Crown Sydney casino begs for ‘working test’ of gaming ops


Australian casino operator Crown Resorts has apparently reached the ‘bargaining’ stage of the five stages of grief over the delayed opening of its new Crown Sydney property.

Late Wednesday, Crown issued a statement acknowledging the decision earlier that day by the New South Wales Independent Liquor & Gaming Authority (ILGA) to pause approval of the gaming license for Crown Sydney, which the company hoped to open in mid-December.

Crown said it would focus on opening Crown Sydney’s non-gaming operations ‘in consultation with the ILGA.” Crown subsequently unveiled a management plan for the public Sky Deck on Crown Sydney’s 66th floor, which Crown hopes to open in March.

But in the shorter term, Crown is pressing the ILGA to permit gaming at Crown Sydney under the supervision of ILGA inspectors. Crown also pledged to honor strict anti-money laundering (AML) rules, restructure the company’s management and submit daily activity reports to the ILGA as part of this “working test.”

It appears doubtful that the ILGA will accept Crown’s proposal, given that the ILGA sat through weeks of truly cringeworthy testimony by Crown’s senior management and board members regarding their apparent disinterest (until now) in complying with AML protocols and the laws of other countries, particularly China.

The final straw appeared to come Tuesday night around 11pm, when Crown lawyers belatedly filed a report that the company had commissioned regarding suspected money laundering through two company-controlled financial accounts. These accounts were set up to enable Crown to facilitate money transfers between its international VIP gambling customers and its casinos.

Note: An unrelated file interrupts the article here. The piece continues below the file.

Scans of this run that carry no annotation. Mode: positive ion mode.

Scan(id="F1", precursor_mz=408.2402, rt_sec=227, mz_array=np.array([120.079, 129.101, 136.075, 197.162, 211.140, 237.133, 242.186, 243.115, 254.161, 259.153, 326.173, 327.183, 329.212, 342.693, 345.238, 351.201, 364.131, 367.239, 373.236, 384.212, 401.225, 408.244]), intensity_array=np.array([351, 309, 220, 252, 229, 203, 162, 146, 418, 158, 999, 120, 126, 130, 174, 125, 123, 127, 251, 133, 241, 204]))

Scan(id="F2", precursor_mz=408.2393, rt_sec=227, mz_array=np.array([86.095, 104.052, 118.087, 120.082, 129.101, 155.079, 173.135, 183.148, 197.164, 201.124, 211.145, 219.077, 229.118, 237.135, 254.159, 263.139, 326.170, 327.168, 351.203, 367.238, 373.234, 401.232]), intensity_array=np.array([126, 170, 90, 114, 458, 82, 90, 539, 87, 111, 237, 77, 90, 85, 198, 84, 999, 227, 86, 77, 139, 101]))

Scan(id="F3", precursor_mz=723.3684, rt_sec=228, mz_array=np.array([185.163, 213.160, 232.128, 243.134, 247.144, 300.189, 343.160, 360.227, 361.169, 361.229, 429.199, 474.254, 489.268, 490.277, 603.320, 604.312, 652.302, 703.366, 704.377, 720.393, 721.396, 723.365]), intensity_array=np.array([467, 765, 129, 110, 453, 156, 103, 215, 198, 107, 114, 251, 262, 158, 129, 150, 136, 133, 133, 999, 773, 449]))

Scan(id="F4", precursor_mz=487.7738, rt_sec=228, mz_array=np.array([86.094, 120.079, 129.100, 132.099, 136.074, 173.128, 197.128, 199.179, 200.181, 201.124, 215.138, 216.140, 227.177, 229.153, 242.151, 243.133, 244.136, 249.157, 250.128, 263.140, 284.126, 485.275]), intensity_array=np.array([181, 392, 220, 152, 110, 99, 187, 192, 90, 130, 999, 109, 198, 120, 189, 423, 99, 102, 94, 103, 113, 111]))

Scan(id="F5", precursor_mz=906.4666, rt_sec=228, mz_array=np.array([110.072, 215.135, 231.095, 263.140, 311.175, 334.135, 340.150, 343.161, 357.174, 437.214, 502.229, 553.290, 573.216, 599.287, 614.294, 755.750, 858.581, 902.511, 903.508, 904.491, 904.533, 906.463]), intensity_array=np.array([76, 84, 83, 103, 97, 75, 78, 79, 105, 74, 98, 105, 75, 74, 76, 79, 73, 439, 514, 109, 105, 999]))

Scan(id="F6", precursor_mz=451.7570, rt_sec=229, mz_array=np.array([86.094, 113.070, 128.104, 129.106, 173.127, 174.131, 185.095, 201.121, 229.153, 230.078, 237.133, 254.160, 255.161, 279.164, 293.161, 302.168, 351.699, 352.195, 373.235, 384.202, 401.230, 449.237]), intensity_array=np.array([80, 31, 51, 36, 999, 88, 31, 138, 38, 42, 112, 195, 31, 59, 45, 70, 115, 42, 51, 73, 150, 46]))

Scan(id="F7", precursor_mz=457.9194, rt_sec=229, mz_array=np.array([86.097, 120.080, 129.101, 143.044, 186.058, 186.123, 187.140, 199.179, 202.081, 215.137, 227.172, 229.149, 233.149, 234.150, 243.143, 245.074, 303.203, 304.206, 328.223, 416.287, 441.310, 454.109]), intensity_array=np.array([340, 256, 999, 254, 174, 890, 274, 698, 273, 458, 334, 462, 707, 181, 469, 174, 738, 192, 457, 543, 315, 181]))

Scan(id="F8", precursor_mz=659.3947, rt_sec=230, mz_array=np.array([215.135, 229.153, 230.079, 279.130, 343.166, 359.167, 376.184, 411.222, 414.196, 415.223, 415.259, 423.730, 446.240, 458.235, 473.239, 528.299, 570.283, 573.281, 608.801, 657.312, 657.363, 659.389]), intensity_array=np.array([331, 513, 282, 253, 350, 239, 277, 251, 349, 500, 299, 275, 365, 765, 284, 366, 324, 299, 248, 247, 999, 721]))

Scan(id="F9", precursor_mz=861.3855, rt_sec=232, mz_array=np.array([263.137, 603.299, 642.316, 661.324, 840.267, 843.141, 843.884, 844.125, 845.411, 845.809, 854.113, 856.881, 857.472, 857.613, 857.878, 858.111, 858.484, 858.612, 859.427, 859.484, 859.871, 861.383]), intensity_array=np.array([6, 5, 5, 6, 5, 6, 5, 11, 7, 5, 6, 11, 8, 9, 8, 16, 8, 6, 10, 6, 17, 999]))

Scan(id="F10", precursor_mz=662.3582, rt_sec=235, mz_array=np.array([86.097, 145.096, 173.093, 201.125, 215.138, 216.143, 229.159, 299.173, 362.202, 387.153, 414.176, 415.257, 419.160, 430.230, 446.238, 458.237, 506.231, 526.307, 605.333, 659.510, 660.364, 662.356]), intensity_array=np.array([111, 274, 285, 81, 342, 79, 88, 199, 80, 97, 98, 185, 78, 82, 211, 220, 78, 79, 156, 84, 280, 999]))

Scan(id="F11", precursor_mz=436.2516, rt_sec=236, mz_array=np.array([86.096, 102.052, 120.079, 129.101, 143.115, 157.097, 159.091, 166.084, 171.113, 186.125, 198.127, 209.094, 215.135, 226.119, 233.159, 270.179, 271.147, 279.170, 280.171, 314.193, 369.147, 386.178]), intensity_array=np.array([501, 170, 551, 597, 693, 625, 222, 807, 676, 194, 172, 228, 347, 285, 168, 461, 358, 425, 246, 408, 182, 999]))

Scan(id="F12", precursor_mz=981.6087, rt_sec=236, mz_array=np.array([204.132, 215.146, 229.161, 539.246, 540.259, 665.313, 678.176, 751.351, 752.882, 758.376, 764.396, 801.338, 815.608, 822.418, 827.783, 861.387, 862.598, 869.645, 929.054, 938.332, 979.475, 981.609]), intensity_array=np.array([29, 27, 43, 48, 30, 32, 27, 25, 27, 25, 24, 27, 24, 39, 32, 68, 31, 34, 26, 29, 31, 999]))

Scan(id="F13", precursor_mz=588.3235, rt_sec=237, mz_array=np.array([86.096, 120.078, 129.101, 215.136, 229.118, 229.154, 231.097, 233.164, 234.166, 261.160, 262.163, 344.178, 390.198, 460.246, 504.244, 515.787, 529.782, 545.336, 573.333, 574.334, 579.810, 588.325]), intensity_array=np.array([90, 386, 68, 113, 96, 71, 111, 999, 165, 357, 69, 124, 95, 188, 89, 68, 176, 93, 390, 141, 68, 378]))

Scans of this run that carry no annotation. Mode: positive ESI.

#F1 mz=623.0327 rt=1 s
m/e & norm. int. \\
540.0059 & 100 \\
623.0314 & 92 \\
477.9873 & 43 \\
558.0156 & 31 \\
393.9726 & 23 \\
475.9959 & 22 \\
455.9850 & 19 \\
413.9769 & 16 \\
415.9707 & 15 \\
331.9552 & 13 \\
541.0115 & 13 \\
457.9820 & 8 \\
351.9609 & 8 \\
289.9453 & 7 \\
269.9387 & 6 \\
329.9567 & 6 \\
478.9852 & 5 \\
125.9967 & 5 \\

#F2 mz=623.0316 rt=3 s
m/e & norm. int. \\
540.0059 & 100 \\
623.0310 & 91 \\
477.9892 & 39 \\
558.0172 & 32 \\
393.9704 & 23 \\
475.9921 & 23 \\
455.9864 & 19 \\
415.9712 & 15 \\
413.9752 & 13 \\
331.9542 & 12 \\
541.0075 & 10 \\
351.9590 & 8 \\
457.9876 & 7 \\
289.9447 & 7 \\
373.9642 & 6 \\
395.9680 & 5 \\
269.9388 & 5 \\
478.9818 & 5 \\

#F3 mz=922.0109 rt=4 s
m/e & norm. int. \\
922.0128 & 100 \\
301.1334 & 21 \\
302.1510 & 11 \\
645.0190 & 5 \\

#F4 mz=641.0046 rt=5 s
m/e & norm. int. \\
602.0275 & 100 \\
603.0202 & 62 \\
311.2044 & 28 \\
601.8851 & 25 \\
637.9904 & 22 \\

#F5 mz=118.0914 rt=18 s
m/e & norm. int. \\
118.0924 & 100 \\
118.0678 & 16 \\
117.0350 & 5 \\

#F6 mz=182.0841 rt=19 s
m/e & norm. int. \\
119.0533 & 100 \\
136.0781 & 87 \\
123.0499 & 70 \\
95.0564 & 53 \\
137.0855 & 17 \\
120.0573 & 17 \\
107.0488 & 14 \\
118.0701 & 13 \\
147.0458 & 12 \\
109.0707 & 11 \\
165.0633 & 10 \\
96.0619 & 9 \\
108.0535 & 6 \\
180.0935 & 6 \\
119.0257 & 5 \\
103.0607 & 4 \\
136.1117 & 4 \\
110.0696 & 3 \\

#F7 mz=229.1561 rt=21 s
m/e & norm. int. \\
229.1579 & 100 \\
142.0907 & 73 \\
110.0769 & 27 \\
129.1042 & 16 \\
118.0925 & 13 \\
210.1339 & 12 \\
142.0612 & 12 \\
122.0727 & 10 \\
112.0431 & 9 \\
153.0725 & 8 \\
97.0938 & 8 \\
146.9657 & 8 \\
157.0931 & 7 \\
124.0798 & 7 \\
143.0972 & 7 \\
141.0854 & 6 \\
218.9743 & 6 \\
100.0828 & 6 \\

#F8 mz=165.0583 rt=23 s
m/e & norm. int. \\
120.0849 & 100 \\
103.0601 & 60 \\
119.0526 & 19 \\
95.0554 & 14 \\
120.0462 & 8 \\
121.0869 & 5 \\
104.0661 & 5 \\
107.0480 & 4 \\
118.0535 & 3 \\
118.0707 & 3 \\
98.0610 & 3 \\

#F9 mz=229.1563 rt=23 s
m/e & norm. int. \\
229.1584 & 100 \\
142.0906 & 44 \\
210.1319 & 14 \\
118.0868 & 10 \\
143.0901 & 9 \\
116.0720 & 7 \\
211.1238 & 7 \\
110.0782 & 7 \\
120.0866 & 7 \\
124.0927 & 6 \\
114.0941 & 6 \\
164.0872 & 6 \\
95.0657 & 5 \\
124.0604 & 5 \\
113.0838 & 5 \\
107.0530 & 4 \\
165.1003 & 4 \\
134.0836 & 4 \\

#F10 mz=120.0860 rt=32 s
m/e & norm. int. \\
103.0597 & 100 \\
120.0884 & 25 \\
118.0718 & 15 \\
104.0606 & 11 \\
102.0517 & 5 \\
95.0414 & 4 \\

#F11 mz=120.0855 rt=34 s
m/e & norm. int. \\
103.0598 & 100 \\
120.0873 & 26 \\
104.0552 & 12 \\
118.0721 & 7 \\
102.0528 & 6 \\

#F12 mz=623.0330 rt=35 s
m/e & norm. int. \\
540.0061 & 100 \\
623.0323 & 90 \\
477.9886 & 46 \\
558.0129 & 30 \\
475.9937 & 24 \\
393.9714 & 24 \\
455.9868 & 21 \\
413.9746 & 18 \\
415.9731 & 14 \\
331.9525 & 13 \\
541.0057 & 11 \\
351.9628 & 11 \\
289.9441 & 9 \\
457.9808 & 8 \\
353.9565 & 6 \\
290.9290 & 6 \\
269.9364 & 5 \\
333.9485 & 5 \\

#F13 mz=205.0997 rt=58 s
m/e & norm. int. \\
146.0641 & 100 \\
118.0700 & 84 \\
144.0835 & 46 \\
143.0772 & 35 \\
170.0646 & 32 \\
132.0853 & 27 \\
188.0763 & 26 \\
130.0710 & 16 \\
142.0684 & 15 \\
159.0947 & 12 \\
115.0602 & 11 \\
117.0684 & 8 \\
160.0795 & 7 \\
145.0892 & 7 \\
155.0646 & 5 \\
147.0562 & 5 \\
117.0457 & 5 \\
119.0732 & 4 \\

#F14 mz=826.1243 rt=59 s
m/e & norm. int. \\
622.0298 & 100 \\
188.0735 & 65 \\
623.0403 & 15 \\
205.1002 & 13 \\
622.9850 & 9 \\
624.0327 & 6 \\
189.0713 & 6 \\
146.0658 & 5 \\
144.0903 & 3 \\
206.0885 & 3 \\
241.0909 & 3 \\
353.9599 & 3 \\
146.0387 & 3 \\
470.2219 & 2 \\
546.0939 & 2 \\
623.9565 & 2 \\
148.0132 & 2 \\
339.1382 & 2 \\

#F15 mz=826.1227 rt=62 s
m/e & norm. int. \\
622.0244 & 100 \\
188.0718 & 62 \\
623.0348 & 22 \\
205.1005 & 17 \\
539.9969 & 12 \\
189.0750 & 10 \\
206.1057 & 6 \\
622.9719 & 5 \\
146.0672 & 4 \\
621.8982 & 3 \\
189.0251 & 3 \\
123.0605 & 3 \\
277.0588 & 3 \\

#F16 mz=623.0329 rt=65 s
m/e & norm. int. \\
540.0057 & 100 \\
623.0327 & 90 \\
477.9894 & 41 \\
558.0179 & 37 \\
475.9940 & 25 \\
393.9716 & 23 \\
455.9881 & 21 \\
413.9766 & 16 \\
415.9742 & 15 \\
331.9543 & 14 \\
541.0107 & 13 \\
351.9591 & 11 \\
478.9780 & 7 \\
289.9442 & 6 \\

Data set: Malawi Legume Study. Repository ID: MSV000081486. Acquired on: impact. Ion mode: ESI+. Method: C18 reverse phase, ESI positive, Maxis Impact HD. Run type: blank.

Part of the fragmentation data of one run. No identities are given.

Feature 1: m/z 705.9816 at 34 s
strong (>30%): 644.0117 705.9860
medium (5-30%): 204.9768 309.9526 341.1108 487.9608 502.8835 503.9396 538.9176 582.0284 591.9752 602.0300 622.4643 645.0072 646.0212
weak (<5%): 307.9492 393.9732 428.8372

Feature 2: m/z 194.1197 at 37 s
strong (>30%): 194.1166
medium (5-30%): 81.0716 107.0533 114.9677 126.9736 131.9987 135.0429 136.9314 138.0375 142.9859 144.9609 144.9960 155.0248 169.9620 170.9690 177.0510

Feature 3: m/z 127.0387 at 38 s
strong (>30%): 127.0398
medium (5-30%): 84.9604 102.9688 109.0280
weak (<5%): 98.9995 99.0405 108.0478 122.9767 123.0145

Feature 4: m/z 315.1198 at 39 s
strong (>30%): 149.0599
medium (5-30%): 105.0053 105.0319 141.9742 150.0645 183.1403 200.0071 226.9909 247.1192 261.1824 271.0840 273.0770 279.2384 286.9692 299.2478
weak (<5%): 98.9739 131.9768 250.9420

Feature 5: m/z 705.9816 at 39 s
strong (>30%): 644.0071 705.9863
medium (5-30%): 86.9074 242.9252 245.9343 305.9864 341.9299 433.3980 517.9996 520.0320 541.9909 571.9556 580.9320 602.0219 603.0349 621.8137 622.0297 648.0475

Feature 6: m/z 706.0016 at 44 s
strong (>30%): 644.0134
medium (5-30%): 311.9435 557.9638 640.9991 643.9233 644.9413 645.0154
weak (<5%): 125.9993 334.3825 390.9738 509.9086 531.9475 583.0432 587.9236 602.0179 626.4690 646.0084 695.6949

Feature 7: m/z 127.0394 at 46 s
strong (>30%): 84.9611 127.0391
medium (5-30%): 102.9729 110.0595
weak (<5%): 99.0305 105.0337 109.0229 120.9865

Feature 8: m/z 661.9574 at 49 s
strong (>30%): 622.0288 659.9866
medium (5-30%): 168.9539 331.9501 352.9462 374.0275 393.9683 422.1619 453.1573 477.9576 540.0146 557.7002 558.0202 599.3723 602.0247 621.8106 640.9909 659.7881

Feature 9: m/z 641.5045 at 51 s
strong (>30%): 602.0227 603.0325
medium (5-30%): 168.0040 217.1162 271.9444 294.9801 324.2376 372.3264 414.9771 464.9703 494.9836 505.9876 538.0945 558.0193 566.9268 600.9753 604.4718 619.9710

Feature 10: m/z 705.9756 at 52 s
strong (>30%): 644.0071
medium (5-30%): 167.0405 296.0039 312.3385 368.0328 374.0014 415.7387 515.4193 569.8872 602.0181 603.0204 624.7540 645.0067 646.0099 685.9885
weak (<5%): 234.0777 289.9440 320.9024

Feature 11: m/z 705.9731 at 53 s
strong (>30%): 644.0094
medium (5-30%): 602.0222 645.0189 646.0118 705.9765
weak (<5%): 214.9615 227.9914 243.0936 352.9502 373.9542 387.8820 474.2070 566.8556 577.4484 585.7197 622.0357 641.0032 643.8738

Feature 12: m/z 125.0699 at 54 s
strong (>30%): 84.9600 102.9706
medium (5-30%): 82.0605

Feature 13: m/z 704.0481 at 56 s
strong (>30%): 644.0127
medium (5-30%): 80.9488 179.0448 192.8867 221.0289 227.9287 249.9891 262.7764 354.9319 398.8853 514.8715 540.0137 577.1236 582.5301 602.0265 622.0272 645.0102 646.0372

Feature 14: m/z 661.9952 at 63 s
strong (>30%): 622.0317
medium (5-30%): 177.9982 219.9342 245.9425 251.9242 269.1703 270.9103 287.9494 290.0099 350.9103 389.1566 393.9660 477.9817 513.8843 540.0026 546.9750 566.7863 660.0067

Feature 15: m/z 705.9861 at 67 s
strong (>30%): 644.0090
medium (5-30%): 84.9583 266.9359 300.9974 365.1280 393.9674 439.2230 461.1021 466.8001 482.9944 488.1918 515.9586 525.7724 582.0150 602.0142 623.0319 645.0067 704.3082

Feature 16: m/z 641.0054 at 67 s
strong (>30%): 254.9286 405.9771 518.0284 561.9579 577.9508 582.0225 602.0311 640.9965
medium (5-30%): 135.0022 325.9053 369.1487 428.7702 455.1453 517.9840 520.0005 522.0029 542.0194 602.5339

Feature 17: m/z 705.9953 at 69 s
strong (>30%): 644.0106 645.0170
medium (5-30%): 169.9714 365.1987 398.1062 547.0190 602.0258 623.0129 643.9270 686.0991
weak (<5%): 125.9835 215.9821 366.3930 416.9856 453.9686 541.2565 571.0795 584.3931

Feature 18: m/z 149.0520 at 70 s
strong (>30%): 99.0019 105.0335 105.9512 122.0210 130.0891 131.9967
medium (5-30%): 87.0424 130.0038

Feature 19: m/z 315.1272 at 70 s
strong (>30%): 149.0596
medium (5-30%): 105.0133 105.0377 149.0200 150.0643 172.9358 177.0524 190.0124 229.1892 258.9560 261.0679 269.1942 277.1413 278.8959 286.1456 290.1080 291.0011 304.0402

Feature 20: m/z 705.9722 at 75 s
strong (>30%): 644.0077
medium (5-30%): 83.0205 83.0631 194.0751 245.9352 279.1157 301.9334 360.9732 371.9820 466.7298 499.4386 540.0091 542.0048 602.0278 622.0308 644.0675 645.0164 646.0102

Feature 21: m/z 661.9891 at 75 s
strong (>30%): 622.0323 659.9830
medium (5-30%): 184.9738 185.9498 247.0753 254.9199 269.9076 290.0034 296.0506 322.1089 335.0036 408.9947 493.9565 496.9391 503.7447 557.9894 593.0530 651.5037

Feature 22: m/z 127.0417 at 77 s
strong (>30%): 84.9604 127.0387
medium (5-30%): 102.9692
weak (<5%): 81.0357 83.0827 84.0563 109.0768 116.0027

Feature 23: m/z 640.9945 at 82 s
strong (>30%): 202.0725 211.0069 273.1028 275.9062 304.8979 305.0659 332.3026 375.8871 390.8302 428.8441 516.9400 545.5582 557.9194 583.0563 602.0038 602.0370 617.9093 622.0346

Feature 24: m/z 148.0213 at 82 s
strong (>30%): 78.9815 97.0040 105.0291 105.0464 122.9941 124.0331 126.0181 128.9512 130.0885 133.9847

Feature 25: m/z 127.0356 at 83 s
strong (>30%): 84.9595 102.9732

The bank accounts repeatedly came up for discussion during the inquiry, but Crown execs repeatedly denied any knowledge of potential money laundering activity. As it turns out, the report concluded that it was “more likely than not” that the accounts had facilitated shady cash transfers

On Wednesday, ILGA commissioner Patricia Bergin chastised Crown’s attorneys for wasting the inquiry’s time and taxpayers’ money by not submitting the report earlier. ILGA chair Philip Crawford later stated that Crown didn’t appear to be “picking up the vibe” of the inquiry, which could ultimately recommend that Crown is unsuitable to hold an NSW gaming license when the inquiry delivers its final report in February 2021.


Such a finding in NSW would not only doom Crown Sydney to white elephant status, it could force regulators in Victoria and Western Australia to revoke the licenses of (respectively) Crown Melbourne and Crown Perth. Regardless, Crown’s admission that money laundering likely occurred at those two casinos will put even more pressure on state regulators.

On Wednesday, Victorian Premier Daniel Andrews said he wasn’t yet prepared to revoke Crown Melbourne’s license, apparently content to wait for Crown’s response to the ‘show cause’ order issued by the Victorian Commission for Gambling and Liquor Regulation (VCGLR) last month.

While Andrews denied that the VCGLR was “waiting for others to do their job for them,” he hinted that Victoria’s government would carefully study the ILGA’s final report when considering how to respond. Andrews added that there was “a sacred trust when it comes to [gaming] licenses, and they need to be complied with.”